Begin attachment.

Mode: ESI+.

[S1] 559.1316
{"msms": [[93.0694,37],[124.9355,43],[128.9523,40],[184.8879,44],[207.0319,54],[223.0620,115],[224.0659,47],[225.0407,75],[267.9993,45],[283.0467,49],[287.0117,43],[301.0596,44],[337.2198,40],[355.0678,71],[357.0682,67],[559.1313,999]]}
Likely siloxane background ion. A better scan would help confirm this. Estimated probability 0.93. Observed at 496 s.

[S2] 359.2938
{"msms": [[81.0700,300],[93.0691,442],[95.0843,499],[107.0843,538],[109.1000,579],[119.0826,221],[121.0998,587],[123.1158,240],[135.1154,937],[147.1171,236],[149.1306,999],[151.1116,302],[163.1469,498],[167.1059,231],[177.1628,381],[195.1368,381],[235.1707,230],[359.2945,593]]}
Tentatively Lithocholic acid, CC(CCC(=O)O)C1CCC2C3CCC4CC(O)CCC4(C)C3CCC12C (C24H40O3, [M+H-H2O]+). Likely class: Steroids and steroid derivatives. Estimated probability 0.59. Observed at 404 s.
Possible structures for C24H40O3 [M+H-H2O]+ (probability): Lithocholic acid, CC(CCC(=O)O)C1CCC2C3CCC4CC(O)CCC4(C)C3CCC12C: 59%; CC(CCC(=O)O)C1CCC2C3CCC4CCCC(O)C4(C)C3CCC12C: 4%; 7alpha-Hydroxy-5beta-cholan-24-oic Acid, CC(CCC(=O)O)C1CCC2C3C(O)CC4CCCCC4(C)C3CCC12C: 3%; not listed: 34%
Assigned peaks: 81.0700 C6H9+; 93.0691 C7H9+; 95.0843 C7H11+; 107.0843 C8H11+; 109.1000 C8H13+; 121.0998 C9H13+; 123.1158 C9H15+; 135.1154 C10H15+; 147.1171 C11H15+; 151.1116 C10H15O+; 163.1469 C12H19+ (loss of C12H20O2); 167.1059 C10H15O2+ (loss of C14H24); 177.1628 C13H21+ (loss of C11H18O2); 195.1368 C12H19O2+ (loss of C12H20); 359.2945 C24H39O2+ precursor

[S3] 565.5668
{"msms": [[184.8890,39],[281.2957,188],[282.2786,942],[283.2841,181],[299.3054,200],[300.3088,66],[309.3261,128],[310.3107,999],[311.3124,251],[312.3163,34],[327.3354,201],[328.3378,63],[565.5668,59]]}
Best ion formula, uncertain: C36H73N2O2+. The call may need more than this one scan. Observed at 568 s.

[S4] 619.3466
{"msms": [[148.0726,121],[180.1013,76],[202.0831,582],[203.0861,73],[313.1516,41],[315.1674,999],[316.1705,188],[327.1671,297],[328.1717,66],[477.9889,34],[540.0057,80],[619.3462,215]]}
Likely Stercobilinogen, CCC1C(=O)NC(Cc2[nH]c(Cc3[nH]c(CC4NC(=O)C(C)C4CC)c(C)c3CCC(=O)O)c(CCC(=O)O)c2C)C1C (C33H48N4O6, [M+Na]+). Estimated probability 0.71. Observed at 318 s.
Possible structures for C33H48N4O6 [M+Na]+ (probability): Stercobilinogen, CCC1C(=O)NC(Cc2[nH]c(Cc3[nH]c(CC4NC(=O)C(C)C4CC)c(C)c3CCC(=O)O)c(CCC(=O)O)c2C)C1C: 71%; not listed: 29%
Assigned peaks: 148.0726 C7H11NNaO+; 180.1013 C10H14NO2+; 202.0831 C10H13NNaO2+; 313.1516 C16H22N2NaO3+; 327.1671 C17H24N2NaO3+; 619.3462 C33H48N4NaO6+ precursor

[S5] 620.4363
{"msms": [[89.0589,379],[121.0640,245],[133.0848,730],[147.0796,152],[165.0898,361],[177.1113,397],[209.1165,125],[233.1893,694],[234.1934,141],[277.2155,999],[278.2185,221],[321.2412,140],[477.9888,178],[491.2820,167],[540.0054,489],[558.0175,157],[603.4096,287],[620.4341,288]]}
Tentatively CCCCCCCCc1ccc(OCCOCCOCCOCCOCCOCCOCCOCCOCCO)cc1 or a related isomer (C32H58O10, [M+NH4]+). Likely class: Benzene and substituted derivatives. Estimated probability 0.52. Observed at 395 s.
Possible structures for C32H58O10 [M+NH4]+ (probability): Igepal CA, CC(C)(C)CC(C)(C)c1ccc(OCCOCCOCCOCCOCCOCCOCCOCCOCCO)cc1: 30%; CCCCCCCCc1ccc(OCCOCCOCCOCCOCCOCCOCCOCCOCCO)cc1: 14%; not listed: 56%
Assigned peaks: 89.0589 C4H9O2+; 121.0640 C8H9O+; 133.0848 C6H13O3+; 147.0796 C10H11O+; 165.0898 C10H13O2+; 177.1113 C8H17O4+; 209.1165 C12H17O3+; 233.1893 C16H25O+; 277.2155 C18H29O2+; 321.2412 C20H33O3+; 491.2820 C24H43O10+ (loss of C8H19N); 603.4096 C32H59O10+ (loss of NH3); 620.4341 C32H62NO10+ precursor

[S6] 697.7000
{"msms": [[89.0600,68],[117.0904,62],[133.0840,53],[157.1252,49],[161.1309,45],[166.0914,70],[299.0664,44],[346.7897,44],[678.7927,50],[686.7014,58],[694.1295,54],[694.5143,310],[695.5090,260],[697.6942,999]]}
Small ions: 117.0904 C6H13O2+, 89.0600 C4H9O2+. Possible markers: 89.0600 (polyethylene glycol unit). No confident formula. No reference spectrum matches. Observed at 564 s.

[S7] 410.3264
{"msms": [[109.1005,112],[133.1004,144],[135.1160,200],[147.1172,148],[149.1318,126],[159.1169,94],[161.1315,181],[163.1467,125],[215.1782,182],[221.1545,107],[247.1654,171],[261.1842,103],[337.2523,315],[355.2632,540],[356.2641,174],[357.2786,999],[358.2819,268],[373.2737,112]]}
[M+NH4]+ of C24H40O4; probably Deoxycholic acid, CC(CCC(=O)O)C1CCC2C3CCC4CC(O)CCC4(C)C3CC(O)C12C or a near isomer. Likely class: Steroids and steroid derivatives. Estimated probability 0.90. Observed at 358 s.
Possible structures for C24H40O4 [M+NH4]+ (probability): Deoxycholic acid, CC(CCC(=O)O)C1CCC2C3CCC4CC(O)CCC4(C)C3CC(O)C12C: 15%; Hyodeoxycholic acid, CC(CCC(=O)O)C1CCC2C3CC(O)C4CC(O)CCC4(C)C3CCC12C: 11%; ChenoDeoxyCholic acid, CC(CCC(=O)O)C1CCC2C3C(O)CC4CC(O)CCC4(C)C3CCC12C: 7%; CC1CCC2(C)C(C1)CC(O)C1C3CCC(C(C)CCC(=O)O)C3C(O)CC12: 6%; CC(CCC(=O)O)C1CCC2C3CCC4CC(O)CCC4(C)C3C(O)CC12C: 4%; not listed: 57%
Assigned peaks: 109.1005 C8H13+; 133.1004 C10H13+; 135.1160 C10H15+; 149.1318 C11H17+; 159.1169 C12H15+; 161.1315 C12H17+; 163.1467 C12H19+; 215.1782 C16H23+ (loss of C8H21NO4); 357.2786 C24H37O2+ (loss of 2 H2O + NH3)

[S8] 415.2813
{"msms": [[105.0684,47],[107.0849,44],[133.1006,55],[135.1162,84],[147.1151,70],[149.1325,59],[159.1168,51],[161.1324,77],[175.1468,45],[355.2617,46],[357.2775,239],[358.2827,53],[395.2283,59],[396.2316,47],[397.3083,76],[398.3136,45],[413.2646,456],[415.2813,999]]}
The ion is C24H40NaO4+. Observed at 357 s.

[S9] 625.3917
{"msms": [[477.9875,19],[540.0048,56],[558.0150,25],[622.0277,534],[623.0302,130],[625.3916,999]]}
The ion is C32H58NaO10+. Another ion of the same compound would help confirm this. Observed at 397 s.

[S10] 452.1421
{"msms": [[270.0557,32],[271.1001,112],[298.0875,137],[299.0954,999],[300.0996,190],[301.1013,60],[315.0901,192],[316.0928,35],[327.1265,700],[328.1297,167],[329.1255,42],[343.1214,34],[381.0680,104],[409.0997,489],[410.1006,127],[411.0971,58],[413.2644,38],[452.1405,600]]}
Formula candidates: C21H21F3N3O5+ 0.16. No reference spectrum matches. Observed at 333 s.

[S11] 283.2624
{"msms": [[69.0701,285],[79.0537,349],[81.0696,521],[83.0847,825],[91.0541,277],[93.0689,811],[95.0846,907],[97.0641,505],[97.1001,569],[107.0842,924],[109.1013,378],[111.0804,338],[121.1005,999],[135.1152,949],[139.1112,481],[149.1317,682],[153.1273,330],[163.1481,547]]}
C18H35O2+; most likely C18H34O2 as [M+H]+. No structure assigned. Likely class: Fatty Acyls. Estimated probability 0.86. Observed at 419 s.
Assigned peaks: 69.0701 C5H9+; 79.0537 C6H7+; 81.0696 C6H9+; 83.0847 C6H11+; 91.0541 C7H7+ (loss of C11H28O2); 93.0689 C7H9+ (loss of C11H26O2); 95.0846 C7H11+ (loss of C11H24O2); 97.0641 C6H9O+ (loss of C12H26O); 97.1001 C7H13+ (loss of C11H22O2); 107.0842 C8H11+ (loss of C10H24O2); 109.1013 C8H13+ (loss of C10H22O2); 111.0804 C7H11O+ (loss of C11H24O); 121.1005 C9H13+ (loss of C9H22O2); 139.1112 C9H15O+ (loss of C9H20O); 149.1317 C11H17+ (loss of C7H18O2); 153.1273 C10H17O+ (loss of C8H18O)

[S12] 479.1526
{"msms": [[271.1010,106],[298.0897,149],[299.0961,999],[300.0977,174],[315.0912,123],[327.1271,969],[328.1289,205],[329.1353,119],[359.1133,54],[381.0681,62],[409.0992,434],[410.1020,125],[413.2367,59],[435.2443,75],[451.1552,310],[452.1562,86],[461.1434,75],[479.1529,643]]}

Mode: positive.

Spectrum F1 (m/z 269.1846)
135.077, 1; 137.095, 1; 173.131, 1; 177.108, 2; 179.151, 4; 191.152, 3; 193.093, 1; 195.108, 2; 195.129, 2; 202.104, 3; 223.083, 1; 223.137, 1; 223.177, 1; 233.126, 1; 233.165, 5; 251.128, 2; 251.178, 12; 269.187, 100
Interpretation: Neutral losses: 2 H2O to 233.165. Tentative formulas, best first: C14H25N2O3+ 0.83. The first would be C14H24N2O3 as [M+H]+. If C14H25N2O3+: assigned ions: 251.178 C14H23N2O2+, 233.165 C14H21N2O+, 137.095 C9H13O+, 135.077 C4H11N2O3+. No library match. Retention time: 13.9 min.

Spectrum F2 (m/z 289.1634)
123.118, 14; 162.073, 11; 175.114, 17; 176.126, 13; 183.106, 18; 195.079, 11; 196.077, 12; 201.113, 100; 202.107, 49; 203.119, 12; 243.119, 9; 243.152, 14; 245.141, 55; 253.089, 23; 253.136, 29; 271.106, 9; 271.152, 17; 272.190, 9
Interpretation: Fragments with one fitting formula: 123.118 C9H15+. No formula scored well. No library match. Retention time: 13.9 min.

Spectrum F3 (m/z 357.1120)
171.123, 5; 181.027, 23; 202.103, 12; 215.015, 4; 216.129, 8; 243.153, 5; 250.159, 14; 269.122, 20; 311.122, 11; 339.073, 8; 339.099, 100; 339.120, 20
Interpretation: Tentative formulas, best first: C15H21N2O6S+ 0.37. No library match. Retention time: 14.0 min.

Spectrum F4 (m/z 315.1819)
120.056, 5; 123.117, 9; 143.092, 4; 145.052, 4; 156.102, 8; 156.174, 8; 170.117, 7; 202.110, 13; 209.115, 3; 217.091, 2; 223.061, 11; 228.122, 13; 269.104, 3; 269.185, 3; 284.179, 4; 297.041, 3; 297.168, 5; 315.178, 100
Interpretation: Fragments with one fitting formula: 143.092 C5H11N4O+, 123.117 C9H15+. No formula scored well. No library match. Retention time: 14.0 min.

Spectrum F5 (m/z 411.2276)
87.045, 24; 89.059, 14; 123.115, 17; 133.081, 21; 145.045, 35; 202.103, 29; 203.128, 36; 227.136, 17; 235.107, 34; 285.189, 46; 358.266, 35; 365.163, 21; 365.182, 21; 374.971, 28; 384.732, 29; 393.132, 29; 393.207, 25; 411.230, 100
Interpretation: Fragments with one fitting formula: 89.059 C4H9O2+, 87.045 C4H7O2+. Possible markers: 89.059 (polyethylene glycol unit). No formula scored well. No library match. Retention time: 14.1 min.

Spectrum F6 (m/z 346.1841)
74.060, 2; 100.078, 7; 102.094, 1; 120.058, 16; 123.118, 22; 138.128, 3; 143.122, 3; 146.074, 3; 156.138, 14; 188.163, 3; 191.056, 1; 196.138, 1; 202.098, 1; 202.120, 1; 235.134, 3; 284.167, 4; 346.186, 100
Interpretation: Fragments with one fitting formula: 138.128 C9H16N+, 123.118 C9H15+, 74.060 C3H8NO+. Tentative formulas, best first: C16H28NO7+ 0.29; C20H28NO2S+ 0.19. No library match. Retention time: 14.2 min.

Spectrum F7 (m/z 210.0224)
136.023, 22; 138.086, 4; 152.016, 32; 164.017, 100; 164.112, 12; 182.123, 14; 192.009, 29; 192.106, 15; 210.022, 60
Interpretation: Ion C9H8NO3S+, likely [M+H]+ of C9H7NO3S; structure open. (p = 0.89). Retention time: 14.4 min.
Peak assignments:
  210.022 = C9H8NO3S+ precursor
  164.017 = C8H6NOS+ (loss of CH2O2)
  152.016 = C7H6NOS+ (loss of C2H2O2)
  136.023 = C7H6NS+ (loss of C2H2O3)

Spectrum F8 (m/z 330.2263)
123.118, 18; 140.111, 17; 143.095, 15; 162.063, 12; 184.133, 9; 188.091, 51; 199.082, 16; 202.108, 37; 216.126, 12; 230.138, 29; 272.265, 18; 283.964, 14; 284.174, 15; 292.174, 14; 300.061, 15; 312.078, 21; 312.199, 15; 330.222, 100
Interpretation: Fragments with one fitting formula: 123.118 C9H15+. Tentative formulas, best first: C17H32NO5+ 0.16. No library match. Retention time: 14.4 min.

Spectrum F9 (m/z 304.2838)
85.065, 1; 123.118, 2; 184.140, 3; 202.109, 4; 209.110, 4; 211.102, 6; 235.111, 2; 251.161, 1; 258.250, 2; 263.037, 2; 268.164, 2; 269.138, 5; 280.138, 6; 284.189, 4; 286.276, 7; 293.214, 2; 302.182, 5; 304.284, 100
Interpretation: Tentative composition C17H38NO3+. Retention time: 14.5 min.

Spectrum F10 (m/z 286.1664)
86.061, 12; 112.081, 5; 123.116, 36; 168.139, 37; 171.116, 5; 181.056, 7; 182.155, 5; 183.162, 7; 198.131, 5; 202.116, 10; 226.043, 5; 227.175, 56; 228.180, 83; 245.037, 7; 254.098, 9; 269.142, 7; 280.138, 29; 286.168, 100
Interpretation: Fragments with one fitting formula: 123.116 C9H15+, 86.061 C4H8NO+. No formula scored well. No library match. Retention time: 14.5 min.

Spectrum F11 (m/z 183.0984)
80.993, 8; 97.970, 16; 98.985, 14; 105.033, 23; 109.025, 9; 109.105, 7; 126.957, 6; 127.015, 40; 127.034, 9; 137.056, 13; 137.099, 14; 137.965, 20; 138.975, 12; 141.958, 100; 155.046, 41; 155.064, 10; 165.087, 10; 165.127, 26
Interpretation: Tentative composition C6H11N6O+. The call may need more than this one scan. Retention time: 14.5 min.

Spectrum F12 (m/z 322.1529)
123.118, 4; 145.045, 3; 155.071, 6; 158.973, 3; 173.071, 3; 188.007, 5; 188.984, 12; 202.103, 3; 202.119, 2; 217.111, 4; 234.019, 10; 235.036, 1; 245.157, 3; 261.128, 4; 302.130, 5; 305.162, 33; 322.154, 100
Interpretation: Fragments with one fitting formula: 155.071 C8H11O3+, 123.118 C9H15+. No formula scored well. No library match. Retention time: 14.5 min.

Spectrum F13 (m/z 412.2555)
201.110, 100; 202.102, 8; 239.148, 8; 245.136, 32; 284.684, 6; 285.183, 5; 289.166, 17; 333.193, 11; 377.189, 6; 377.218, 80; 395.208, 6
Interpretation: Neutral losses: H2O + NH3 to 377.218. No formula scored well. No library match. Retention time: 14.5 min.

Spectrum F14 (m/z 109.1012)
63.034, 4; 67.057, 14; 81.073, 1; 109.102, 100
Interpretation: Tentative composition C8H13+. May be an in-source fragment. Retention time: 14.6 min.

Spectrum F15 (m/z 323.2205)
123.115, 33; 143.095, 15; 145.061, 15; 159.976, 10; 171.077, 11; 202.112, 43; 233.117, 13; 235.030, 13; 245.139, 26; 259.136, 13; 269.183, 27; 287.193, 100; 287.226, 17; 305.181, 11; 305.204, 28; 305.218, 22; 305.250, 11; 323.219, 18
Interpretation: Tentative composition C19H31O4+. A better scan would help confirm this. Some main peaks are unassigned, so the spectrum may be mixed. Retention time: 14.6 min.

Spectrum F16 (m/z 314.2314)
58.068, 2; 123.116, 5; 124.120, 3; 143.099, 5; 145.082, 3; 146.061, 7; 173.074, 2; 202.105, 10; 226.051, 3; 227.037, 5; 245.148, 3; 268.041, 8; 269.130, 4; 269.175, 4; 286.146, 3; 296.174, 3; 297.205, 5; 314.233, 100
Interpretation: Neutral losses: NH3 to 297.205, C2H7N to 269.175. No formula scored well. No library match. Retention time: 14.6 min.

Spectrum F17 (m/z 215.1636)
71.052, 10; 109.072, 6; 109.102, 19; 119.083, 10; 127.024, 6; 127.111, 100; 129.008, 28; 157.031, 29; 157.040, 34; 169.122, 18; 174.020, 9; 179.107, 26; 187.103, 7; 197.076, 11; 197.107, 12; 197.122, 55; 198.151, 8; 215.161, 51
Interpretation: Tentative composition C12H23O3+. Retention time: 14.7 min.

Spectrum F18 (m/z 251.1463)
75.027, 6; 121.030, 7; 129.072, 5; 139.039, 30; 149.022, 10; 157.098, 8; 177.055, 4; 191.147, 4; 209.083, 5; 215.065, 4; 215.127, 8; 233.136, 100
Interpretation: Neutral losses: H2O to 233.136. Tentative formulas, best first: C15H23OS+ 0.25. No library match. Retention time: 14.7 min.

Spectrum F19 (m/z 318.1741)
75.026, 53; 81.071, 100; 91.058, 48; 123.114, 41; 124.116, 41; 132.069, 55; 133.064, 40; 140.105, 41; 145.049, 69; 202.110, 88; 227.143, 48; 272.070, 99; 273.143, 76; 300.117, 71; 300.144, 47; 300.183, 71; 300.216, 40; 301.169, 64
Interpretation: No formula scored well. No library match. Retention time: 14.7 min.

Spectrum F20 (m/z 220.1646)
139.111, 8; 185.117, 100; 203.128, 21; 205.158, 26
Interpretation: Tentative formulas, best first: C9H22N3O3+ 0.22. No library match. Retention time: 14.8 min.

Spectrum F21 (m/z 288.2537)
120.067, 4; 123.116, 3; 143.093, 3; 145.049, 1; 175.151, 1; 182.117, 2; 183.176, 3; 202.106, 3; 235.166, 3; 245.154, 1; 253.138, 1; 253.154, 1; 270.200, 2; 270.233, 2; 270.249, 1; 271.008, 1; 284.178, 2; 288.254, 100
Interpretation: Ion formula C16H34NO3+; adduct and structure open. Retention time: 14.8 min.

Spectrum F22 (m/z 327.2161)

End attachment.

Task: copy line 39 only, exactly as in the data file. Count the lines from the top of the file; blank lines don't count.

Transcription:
Formula candidates: C21H21F3N3O5+ 0.16. No reference spectrum matches. Observed at 333 s.